Business conditions in Egypt's non-oil economy remained under strain from inflationary pressures, energy rationing, import restrictions and weak demand at the end of the third quarter, according to the latest data from S&P’s Global Egypt Purchasing Manager’s Index (PMI).
The report showed further declines in private sector business activity, with the score for operating conditions in September remaining unchanged from August at 47.6 - anything below 50.0 indicating deteriorating business conditions.
S&P said the decline in the private sector was driven by sharp drop-off in client demand amid high prices and growing uncertainty.
“Subsequently, businesses continued to reduce their purchasing activity and inventory holdings. Despite this, firms retained an optimistic view towards output growth in the year ahead and continued hiring activity, though sentiment was weak by historical standards.
“Unfavourable exchange rate movements against the US dollar, and price hikes for a range of inputs led to a quicker increase in overall input prices in September.
“Firms responded by lifting their selling charges,” the report said.
Shreeya Patel, Economist at S&P Global Market Intelligence, said: “Non-oil activity in Egypt continued to suffer from weak demand, geopolitical tensions and surging inflation in the final month of the third quarter.
“The energy crisis - brought about by Russia's war on Ukraine - led to sharp uplifts in energy costs and the introduction of energy rationing policies. At the same time, unfavourable pounddollar exchange rate movements added to already steep price pressures.”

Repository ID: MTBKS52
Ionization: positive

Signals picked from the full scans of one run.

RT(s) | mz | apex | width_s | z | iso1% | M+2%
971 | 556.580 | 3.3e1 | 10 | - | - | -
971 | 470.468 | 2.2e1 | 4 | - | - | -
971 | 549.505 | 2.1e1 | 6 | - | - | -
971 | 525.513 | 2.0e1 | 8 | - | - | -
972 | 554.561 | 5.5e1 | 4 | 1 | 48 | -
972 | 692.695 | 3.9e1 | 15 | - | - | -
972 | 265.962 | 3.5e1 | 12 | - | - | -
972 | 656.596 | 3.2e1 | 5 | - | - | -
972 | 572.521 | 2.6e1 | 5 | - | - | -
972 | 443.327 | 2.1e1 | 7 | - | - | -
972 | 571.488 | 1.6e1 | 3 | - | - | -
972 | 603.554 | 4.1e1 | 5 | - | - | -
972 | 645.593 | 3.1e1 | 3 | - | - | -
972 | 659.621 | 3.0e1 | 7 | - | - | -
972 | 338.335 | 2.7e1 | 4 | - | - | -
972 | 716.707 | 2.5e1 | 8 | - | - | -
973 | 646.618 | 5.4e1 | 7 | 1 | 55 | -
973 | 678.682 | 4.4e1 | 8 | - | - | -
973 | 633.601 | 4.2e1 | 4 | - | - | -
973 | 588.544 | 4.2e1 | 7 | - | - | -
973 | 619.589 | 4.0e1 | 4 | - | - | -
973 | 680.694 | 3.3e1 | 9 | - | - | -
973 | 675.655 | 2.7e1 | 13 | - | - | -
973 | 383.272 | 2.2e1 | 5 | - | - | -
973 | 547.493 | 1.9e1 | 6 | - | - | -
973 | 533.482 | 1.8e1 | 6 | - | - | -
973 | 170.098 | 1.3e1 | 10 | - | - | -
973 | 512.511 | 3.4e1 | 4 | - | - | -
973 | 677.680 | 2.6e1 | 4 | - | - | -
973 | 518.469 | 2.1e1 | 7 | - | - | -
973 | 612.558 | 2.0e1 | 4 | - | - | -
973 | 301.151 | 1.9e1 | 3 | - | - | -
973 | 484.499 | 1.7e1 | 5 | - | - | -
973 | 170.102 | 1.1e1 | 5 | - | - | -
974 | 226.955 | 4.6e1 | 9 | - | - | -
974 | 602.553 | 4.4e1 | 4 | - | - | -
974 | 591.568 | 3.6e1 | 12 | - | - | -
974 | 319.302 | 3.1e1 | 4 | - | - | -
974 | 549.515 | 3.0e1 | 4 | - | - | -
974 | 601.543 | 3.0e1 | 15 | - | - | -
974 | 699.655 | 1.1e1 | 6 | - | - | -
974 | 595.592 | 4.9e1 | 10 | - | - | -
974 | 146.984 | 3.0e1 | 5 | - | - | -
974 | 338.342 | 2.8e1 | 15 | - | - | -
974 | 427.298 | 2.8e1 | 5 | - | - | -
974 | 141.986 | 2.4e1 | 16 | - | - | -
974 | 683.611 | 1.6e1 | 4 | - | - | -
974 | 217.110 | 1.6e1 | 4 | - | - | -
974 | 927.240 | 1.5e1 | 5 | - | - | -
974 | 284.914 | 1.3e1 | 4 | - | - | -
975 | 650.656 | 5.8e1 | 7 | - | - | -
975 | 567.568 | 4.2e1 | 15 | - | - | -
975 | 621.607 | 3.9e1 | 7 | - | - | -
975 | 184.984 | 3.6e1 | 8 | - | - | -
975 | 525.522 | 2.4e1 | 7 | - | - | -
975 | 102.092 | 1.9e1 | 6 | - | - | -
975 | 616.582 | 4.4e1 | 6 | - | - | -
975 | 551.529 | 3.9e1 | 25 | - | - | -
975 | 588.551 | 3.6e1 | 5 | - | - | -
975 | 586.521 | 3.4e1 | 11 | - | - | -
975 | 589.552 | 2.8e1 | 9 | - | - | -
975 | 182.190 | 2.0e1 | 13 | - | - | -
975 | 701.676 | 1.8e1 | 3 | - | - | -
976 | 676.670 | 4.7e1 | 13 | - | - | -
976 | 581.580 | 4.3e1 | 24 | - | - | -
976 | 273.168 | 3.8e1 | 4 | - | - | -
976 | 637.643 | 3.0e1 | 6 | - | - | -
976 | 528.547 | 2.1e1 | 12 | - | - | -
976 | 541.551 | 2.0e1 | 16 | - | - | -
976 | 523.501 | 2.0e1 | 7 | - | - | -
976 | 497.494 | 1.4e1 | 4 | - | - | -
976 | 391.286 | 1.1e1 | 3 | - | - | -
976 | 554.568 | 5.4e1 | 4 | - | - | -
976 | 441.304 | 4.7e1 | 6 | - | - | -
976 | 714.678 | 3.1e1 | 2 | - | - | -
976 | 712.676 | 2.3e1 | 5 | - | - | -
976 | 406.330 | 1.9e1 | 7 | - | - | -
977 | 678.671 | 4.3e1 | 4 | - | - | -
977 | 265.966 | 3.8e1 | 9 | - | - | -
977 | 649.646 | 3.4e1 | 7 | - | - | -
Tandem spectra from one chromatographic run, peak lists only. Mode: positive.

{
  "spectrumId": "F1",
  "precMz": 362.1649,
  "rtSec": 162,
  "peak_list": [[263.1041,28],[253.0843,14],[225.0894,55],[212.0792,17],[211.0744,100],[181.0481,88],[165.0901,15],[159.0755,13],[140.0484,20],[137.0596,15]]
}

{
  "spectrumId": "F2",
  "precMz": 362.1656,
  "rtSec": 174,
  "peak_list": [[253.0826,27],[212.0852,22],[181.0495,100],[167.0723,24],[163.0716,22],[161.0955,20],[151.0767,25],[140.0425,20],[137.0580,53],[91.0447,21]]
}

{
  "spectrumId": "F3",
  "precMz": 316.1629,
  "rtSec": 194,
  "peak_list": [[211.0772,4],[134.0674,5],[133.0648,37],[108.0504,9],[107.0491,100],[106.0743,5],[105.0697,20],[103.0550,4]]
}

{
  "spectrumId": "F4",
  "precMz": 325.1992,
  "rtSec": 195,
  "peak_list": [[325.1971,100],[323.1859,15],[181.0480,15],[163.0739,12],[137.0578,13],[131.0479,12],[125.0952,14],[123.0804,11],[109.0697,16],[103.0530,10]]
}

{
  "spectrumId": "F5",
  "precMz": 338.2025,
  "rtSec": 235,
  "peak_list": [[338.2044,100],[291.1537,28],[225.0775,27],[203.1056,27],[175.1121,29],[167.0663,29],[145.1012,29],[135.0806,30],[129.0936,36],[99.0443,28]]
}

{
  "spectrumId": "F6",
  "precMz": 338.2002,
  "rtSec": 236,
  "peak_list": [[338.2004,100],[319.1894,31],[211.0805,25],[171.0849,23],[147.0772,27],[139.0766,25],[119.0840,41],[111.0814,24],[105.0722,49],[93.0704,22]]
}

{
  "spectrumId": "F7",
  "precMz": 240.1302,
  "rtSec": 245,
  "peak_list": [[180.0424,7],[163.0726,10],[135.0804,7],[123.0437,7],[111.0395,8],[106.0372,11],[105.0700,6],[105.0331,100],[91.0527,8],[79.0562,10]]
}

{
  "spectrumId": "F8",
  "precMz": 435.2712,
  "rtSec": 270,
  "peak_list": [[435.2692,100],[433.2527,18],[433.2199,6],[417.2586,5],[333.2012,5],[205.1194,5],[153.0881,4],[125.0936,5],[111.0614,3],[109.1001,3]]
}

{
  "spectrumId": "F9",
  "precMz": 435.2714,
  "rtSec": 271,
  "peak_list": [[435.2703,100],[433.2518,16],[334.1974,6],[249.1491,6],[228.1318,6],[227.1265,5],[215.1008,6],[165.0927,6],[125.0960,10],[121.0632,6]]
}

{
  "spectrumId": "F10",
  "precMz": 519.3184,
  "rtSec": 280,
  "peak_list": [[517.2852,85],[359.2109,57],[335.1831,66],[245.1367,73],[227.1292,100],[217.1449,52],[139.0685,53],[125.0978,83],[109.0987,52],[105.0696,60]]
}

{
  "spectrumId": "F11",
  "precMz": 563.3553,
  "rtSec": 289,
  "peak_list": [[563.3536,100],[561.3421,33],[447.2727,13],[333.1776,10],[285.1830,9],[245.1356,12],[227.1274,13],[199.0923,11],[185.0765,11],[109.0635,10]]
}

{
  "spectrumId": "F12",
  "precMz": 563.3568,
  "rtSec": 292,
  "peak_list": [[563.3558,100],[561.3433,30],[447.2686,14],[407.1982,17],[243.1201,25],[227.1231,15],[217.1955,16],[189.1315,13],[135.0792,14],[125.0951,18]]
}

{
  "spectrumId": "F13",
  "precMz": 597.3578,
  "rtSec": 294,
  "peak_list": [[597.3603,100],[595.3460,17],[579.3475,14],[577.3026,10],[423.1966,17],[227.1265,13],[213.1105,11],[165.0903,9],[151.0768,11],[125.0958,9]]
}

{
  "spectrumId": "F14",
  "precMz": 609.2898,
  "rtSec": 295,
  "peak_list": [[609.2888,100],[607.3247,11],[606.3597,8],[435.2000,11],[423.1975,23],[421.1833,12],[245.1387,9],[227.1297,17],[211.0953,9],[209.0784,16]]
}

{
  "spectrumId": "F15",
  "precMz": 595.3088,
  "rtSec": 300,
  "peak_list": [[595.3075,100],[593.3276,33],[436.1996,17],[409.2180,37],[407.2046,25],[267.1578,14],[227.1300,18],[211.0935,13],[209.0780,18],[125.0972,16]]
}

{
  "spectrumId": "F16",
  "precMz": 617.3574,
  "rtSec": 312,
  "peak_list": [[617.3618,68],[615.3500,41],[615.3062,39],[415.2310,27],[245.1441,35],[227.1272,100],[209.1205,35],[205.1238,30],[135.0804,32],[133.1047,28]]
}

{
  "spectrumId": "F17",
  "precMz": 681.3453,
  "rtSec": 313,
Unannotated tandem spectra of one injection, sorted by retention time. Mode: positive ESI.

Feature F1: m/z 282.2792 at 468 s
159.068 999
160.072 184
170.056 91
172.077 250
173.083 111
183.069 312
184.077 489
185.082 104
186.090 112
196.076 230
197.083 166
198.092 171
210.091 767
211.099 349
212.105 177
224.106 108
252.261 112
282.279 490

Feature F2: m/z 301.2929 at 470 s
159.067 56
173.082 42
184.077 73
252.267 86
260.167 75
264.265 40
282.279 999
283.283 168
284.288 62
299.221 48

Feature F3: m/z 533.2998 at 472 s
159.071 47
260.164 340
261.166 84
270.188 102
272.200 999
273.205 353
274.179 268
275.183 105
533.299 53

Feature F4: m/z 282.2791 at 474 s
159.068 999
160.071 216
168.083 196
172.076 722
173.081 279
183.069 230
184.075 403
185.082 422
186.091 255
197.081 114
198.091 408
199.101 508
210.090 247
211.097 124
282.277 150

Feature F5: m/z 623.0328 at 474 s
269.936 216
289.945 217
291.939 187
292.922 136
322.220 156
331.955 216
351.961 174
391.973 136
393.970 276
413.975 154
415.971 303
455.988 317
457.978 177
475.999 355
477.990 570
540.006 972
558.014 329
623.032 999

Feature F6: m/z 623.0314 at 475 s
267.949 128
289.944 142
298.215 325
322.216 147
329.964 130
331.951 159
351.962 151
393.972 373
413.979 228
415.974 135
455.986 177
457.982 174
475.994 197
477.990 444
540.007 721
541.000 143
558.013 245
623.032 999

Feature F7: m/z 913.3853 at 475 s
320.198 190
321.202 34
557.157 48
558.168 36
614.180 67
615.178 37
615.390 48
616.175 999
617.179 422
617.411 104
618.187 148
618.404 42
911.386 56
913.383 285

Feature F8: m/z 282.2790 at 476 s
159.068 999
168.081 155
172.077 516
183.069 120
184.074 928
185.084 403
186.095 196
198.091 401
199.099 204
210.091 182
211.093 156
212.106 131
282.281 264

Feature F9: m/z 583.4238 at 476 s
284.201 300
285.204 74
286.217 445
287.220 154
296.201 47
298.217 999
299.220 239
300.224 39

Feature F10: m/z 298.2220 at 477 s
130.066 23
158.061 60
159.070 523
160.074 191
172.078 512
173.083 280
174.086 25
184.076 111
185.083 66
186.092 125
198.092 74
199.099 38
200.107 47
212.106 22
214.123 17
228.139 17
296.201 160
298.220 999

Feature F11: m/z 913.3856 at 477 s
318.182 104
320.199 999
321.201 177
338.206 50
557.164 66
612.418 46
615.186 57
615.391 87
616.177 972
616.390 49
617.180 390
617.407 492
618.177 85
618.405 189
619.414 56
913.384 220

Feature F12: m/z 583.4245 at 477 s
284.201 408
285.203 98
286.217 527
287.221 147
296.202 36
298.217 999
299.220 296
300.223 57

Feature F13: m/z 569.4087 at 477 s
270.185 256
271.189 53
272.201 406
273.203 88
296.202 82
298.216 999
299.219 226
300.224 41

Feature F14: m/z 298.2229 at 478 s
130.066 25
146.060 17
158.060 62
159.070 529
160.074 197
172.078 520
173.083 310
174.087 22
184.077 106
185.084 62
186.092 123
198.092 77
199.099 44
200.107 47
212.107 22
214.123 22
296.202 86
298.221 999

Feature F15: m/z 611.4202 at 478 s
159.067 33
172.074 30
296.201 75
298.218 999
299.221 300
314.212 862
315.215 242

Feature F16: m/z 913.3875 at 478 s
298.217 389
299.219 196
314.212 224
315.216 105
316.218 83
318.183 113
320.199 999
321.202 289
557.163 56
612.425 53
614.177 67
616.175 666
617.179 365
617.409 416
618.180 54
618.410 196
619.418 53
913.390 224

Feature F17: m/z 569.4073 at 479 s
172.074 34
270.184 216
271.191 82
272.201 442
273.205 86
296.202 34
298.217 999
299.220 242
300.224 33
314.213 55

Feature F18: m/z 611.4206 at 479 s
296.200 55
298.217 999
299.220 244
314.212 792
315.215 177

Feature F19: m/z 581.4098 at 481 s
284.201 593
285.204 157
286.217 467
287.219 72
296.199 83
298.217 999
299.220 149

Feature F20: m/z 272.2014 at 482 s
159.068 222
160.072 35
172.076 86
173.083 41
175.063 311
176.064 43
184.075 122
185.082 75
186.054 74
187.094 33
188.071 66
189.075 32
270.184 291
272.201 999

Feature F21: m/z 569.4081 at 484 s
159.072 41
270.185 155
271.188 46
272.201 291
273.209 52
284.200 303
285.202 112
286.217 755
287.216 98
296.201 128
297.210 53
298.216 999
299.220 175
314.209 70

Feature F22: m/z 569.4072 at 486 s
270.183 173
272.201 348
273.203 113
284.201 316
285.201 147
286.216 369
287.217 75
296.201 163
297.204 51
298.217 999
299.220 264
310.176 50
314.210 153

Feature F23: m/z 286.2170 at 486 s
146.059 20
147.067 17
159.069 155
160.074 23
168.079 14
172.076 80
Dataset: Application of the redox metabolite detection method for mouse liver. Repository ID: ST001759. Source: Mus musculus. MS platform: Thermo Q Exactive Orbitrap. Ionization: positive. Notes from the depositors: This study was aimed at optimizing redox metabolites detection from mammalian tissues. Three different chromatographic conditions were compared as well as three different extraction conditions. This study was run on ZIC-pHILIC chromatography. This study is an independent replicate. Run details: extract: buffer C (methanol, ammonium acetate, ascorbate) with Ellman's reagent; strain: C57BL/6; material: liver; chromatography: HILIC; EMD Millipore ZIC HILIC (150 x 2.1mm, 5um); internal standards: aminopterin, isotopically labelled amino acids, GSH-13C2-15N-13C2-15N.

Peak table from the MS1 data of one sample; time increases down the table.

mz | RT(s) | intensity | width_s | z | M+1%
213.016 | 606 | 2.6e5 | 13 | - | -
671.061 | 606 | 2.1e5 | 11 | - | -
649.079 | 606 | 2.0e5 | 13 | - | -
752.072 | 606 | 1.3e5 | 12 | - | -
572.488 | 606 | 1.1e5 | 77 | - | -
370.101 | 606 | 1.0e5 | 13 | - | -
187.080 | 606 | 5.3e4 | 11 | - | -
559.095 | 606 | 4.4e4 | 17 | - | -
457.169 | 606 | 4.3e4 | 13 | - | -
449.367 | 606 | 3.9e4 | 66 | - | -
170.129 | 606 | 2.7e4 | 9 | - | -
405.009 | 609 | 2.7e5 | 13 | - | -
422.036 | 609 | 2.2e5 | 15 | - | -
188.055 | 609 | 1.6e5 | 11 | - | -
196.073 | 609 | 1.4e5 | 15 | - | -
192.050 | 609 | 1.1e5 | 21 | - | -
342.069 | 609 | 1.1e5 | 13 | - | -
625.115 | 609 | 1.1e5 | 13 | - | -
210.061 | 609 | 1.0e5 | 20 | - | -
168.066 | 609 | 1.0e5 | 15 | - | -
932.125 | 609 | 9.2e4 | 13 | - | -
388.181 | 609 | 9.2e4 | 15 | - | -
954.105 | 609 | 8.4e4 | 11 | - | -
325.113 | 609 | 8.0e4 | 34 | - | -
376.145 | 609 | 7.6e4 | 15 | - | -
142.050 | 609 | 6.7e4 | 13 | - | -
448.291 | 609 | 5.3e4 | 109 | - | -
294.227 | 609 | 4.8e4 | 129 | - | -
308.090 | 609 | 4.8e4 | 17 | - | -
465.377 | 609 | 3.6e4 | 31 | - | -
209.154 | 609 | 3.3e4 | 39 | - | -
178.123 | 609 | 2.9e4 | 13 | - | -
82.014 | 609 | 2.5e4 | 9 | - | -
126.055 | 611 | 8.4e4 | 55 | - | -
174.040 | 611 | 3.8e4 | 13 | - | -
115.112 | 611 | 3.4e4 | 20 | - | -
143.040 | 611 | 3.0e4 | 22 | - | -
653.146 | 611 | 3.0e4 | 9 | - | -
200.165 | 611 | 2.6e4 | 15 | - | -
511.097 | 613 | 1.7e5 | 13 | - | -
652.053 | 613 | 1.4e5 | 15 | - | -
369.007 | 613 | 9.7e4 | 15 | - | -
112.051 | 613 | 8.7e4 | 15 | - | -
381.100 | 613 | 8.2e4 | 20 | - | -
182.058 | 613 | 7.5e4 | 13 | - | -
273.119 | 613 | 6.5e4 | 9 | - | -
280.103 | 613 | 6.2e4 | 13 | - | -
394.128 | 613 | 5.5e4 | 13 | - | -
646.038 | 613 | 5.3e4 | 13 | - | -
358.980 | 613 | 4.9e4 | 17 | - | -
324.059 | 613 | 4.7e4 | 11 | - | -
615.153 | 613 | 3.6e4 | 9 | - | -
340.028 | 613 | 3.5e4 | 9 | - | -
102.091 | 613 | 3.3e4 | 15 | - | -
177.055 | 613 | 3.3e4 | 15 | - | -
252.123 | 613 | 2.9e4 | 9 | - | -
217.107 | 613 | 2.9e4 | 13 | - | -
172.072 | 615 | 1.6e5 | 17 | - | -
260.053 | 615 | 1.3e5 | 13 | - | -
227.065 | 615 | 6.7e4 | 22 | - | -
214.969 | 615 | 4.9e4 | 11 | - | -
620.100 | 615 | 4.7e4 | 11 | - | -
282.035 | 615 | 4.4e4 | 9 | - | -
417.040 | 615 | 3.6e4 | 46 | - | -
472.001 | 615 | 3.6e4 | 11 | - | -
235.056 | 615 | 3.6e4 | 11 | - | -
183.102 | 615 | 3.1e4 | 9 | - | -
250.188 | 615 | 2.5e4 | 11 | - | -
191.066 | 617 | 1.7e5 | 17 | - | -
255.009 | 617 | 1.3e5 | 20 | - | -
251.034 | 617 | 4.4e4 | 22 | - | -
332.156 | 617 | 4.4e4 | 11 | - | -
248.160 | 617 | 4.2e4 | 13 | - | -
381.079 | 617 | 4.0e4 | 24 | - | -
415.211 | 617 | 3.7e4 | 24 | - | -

While conditions are deteriorating, they are doing so at the weakest rate for seven months, the report added, although business contractions have now continued for 13 consecutive months.
Firms indicated that energy rationing, part shortages and weak demand weighed on output, and exports fell for the second month in a row, at the steepest rate for more than two years.
The report said vendor performance deteriorated once again with lead times now lengthening in each month since November 2021, with delays linked to restrictions at ports and material shortages.
However, on the employment side, headcounts rose for the third month in succession, but, the rate of increase was marginal and eased slightly from that seen in August.
Backlogs rose fractionally and the outlook for future business activity in the non-oil sector improved from August's near-survey low.
“That said, sentiment was still far below the long-run trend level and among the weakest in the series history. Firms that registered optimism mentioned hopes that macroeconomic conditions would improve in the coming months,” the report concluded.
(Writing by Imogen Lillywhite; editing by Seban Scaria)